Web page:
Legislative secrecy benefits wealthyRepublican legislative leaders say everyone will benefit from the income tax cuts in the pending state budget, but senior citizen groups say some citizens could miss out.
By: Matt Pommer, Superior Telegram
Republican legislative leaders say everyone will benefit from the income tax cuts in the pending state budget, but senior citizen groups say some citizens could miss out.
At issue are the homestead tax provisions of the income tax code. The program aims to provide low-income citizens with a measure of property tax help. The program was devised more than 40 years ago as an answer to the state constitutional requirement of uniformity in property taxes.
Four groups have jointly urged the Legislature to increase the homestead tax credit and adjust it annually for inflation. The appeal came from the AARP, Wisconsin Alliance for Retired Americans, Coalition of Wisconsin Aging Groups and Council on Children and Families.
They warned that some 750,000 tax-filers wouldn’t benefit from rate reductions developed behind closed doors by GOP members of the Joint Finance Committee “despite many statements to the effect that the tax package would help all Wisconsin taxpayers.”
These 750,000 citizens pay other kinds of taxes and typically pay a higher percentage of their earnings in state and local taxes than the richest five percent of Wisconsinites, the groups said. The information was based on a research paper by the nonpartisan Legislative Fiscal Bureau.
Over the last 10 years, inflation has taken its toll on the actual tax relief provided by the homestead program, the groups added.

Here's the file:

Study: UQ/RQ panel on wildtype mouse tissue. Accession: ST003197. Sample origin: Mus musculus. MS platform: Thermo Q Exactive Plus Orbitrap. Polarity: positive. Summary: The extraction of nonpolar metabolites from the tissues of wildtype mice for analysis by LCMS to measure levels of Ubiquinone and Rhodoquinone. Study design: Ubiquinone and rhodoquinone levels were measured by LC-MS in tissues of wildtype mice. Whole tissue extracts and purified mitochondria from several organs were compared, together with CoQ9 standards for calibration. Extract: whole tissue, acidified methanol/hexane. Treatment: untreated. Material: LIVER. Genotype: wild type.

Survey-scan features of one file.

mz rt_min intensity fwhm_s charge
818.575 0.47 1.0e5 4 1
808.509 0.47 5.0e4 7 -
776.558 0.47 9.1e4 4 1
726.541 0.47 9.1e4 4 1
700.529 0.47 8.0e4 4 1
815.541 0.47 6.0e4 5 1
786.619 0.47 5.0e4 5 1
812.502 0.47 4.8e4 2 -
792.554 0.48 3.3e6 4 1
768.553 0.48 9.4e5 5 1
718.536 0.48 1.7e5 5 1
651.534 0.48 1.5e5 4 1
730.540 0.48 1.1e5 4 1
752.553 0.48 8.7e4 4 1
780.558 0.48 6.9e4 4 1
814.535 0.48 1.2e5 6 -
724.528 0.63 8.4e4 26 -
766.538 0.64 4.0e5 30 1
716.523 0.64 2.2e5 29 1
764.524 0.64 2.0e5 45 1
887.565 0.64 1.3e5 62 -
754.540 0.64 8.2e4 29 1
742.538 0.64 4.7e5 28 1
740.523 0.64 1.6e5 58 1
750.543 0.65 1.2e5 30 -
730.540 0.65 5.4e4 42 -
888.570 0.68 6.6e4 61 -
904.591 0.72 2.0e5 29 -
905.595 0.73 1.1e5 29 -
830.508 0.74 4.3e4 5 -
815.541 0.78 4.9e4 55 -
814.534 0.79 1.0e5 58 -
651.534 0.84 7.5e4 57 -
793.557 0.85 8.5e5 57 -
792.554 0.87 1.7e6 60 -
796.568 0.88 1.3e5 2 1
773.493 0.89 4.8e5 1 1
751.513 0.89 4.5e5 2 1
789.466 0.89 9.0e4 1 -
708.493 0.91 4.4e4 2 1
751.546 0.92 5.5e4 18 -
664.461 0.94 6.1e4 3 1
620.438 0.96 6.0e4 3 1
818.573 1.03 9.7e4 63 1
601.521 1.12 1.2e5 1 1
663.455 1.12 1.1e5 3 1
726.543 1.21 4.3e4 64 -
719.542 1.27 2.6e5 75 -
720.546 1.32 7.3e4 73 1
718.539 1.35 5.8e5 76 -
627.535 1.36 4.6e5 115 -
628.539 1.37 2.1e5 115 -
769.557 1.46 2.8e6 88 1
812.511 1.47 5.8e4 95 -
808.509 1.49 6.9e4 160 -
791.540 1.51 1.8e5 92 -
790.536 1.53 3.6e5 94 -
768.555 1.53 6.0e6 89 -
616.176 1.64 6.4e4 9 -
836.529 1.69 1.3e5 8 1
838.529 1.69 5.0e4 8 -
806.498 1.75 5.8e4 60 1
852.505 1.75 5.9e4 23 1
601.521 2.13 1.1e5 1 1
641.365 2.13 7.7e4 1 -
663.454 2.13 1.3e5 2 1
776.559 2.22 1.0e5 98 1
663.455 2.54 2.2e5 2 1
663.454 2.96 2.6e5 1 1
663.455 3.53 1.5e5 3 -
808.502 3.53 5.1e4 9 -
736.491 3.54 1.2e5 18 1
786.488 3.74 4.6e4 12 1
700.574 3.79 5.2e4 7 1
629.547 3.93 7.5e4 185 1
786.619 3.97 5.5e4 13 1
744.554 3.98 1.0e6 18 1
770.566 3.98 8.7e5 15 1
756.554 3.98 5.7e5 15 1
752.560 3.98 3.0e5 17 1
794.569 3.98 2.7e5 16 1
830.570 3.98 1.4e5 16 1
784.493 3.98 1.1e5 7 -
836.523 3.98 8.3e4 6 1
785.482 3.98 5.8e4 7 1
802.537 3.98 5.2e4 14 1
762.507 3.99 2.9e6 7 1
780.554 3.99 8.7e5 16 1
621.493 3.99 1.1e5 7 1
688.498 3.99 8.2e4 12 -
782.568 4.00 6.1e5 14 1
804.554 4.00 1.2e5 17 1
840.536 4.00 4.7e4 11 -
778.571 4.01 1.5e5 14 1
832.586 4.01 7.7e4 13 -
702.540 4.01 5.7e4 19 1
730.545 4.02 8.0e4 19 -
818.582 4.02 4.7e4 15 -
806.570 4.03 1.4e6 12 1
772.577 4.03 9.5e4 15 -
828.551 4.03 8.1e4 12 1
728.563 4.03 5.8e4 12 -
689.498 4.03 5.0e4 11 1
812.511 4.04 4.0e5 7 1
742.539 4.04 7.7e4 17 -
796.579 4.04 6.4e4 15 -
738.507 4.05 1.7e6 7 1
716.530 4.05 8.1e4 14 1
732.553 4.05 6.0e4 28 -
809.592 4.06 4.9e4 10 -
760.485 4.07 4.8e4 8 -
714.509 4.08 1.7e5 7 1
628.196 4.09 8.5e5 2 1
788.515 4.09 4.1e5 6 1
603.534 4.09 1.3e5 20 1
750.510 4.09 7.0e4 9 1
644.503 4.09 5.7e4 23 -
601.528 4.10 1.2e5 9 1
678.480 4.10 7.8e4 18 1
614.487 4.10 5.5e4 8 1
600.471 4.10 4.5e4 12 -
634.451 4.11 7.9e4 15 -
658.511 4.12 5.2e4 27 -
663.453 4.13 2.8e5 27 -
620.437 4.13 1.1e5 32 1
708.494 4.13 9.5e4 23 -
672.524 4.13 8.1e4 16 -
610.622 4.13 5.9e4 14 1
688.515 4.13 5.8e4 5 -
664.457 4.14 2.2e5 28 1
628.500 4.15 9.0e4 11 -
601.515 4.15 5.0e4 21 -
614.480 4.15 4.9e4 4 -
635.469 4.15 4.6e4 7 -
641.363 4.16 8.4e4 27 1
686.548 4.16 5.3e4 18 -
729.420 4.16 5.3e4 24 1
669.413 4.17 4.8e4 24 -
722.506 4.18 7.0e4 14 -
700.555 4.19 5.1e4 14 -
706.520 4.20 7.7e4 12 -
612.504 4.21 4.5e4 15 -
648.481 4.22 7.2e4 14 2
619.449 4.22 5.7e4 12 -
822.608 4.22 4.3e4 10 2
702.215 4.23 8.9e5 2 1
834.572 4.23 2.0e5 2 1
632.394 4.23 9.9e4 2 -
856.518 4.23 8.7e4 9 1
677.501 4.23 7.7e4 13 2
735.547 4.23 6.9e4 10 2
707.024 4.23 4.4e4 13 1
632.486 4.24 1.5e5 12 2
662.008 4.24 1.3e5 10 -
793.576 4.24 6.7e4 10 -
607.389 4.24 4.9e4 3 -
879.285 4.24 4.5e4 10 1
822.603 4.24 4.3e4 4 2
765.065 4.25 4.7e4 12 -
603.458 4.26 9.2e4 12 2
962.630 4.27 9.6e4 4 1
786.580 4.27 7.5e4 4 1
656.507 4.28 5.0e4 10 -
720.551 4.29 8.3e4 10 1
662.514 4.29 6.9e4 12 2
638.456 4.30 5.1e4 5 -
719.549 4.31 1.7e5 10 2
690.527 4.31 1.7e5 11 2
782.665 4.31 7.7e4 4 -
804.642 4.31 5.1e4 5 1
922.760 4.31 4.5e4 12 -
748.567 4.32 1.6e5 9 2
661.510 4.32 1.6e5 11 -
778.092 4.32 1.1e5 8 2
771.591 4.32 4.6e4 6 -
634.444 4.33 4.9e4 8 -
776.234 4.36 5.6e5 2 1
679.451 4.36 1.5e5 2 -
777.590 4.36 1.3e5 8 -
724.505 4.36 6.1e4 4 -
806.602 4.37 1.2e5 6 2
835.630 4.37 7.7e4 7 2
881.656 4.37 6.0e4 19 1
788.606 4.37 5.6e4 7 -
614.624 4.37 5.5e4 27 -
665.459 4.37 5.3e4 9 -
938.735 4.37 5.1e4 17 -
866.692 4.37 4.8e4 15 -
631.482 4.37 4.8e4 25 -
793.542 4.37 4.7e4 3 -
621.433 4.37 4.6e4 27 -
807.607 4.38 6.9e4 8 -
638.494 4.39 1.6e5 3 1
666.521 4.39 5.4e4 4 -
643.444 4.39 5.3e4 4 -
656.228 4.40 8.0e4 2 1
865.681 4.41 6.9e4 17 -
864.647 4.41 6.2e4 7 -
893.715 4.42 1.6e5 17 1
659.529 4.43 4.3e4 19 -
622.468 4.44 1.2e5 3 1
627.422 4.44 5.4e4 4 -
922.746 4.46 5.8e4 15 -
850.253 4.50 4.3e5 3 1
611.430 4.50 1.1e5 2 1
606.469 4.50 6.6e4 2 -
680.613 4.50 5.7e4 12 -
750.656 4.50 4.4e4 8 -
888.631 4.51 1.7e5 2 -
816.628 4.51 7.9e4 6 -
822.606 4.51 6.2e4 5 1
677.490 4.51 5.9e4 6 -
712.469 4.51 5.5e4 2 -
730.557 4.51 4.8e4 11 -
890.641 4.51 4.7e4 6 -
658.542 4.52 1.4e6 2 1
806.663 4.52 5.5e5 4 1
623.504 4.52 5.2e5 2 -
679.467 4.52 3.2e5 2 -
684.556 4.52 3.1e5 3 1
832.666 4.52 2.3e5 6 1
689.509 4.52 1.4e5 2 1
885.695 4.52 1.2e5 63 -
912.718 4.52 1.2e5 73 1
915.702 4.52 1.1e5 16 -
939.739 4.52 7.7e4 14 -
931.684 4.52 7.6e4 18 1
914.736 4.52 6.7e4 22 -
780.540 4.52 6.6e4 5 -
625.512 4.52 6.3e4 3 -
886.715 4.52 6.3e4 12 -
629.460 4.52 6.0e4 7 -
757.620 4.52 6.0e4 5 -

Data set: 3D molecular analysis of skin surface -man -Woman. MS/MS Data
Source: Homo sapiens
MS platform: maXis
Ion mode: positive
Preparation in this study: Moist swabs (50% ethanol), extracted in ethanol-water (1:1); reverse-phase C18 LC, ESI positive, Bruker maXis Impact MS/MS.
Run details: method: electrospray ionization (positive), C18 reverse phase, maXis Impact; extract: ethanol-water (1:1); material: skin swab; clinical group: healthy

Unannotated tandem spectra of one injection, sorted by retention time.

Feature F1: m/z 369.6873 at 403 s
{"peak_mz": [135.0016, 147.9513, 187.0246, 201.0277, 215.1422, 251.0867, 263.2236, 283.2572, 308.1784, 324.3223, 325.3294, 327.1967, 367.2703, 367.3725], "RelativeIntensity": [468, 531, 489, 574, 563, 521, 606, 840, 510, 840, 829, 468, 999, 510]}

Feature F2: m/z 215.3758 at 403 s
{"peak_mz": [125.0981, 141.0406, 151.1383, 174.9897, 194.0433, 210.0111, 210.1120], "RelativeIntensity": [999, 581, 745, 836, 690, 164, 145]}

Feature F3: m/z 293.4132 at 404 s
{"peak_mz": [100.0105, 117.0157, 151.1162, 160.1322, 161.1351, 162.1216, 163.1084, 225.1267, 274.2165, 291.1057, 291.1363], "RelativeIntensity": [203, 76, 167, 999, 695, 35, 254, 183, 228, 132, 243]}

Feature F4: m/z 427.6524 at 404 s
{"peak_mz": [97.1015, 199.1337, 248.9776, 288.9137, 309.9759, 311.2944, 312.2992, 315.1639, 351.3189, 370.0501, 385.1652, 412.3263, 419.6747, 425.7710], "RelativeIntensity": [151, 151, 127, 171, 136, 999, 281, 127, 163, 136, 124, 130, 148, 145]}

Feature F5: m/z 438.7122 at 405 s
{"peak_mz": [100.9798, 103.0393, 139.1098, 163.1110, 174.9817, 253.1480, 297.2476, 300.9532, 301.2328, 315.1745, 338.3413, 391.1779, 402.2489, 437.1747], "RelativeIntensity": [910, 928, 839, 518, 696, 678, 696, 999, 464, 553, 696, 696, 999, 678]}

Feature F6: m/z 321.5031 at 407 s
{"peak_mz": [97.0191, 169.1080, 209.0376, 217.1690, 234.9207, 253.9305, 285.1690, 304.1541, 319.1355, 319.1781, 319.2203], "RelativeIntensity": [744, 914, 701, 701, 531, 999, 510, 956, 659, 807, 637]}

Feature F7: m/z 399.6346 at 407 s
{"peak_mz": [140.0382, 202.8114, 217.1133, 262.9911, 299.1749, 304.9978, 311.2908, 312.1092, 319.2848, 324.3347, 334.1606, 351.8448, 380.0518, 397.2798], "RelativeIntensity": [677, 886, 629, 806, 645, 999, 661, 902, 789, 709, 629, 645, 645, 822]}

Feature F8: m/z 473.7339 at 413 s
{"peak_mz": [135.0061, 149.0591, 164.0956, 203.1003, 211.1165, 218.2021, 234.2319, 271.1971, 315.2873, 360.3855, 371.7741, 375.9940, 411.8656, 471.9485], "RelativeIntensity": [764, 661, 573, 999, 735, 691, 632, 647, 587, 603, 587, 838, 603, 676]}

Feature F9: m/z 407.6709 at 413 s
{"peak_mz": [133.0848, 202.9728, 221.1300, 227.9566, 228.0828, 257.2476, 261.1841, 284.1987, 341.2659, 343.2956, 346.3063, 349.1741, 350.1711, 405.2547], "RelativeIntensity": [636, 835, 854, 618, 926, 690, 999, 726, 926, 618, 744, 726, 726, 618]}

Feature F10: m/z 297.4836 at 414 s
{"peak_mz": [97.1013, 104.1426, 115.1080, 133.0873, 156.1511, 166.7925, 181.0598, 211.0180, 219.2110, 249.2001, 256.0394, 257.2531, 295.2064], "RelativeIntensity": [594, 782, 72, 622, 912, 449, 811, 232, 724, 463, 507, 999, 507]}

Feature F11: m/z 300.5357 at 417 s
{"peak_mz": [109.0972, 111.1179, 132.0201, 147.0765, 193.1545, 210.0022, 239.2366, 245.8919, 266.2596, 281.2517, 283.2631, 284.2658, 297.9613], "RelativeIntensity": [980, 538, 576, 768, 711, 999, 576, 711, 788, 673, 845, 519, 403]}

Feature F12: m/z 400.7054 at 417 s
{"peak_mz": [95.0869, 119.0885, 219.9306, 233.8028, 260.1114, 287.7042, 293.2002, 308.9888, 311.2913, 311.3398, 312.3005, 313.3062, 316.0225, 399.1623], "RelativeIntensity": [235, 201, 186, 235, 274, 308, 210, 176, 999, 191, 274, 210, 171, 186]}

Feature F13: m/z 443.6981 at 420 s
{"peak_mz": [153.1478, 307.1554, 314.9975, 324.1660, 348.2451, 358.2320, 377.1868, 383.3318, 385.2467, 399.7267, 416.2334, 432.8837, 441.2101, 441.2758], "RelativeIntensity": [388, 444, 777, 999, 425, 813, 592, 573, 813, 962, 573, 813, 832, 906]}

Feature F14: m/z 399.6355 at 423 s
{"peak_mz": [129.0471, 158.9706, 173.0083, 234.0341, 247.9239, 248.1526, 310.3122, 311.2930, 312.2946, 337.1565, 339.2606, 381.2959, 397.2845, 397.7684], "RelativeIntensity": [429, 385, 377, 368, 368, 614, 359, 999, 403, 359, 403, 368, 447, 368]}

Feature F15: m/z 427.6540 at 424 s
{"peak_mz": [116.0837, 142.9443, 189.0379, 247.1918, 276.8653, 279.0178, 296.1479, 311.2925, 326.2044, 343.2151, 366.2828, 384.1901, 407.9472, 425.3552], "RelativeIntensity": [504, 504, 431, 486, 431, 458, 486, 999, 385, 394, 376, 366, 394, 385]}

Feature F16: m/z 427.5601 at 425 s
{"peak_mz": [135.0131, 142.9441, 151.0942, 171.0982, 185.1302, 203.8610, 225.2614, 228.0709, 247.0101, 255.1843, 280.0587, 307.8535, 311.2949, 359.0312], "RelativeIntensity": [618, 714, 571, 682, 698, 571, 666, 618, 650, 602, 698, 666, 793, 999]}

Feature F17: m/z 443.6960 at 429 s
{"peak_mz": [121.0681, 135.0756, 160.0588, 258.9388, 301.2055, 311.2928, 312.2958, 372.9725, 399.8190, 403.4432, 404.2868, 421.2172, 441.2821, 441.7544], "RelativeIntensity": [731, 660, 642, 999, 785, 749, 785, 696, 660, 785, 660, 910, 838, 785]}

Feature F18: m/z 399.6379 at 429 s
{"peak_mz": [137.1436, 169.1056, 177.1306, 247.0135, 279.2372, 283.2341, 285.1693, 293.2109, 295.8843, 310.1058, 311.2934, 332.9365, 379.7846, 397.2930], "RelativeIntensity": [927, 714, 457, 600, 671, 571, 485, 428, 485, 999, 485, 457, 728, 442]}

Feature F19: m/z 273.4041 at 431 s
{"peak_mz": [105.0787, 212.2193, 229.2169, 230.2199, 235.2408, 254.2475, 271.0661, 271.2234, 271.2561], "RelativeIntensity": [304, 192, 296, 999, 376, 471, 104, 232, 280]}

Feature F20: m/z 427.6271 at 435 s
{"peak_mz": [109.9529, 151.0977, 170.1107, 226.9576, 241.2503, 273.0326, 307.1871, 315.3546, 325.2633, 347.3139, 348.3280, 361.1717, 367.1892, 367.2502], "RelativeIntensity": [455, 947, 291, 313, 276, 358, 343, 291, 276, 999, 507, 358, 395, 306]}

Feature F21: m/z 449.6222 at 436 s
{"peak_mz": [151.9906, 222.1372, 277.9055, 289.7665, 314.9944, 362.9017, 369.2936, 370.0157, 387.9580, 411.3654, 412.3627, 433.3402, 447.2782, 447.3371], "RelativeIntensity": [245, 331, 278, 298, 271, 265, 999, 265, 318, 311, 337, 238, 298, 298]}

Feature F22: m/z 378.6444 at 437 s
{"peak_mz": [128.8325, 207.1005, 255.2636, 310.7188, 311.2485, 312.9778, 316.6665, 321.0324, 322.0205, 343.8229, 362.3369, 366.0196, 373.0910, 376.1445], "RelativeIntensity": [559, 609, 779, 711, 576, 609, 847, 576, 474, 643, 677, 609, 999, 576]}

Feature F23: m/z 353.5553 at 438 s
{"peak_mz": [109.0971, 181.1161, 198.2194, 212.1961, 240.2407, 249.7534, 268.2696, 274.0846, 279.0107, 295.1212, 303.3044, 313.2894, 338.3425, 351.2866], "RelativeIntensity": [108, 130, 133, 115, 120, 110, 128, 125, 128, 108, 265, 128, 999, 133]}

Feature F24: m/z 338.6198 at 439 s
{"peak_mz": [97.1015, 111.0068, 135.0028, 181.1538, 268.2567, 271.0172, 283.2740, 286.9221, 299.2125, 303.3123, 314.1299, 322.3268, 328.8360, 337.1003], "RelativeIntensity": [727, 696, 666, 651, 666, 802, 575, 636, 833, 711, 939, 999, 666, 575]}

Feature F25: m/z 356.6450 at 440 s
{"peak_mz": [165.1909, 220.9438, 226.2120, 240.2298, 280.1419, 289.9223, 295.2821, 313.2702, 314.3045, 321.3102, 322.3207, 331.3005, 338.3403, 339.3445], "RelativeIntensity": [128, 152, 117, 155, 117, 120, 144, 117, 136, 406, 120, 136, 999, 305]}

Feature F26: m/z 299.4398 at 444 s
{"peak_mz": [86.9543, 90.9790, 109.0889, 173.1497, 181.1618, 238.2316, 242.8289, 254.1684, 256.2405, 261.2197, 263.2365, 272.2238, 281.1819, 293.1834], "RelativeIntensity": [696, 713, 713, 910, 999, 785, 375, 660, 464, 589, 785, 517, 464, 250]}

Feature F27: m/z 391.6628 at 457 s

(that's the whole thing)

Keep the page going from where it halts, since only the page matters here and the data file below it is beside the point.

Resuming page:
The average value of the credit has fallen by 27 percent and the number of people eligible for the credit has declined as the incomes of the poor have edged upward. The value of the maximum credit is down 37 percent.
The income ceiling to participate in the homestead program is $24,800 — some 20 percent less in inflation adjusted dollars, they said. The groups also noted the current state budget had reduced the state earned-income tax credit, which is targeted to help the working poor.
“Although adjusting the homestead credit is our first choice for helping low-income families benefit from the tax-cut package, we think this is also an appropriate time to reverse at least a portion of the cut in the Earned Income tax Credit,” the groups added.
The tax cut portion of the budget bill package — put at $651 million — was created behind closed doors by key Republicans on the budget committee. The majority of the money will benefit those with adjusted gross incomes of more than $100,000 annually.
Republicans say that’s expected because a large portion of the personal income tax receipts come from well-to-do citizens. The legislative tax cut package is about twice as much as proposed by Gov. Scott Walker.
Drafting major tax changes behind closed doors prevents individuals and citizen groups like these four not-for-profit organizations from having their voices heard while decisions are still fluid. Business groups, which regularly back Republican politicians at election time, seemed to have had their voices heard.
Hours after the GOP tax plan was unveiled, business groups issued statements touting the plan. Among those quickly praising the effort were Retail Merchants Federation, Realtors, Wisconsin Manufacturers and Commerce, the Metropolitan Milwaukee Association of Commerce, Wisconsin Independent Businesses and Americans for Prosperity.
The budget won’t be completed until both houses of the Legislature pass it and Gov. Walker signs the measure — probably in July.
Matt Pommer, a retired reporter for The Capital Times, writes a column distributed by the Wisconsin Newspaper Association.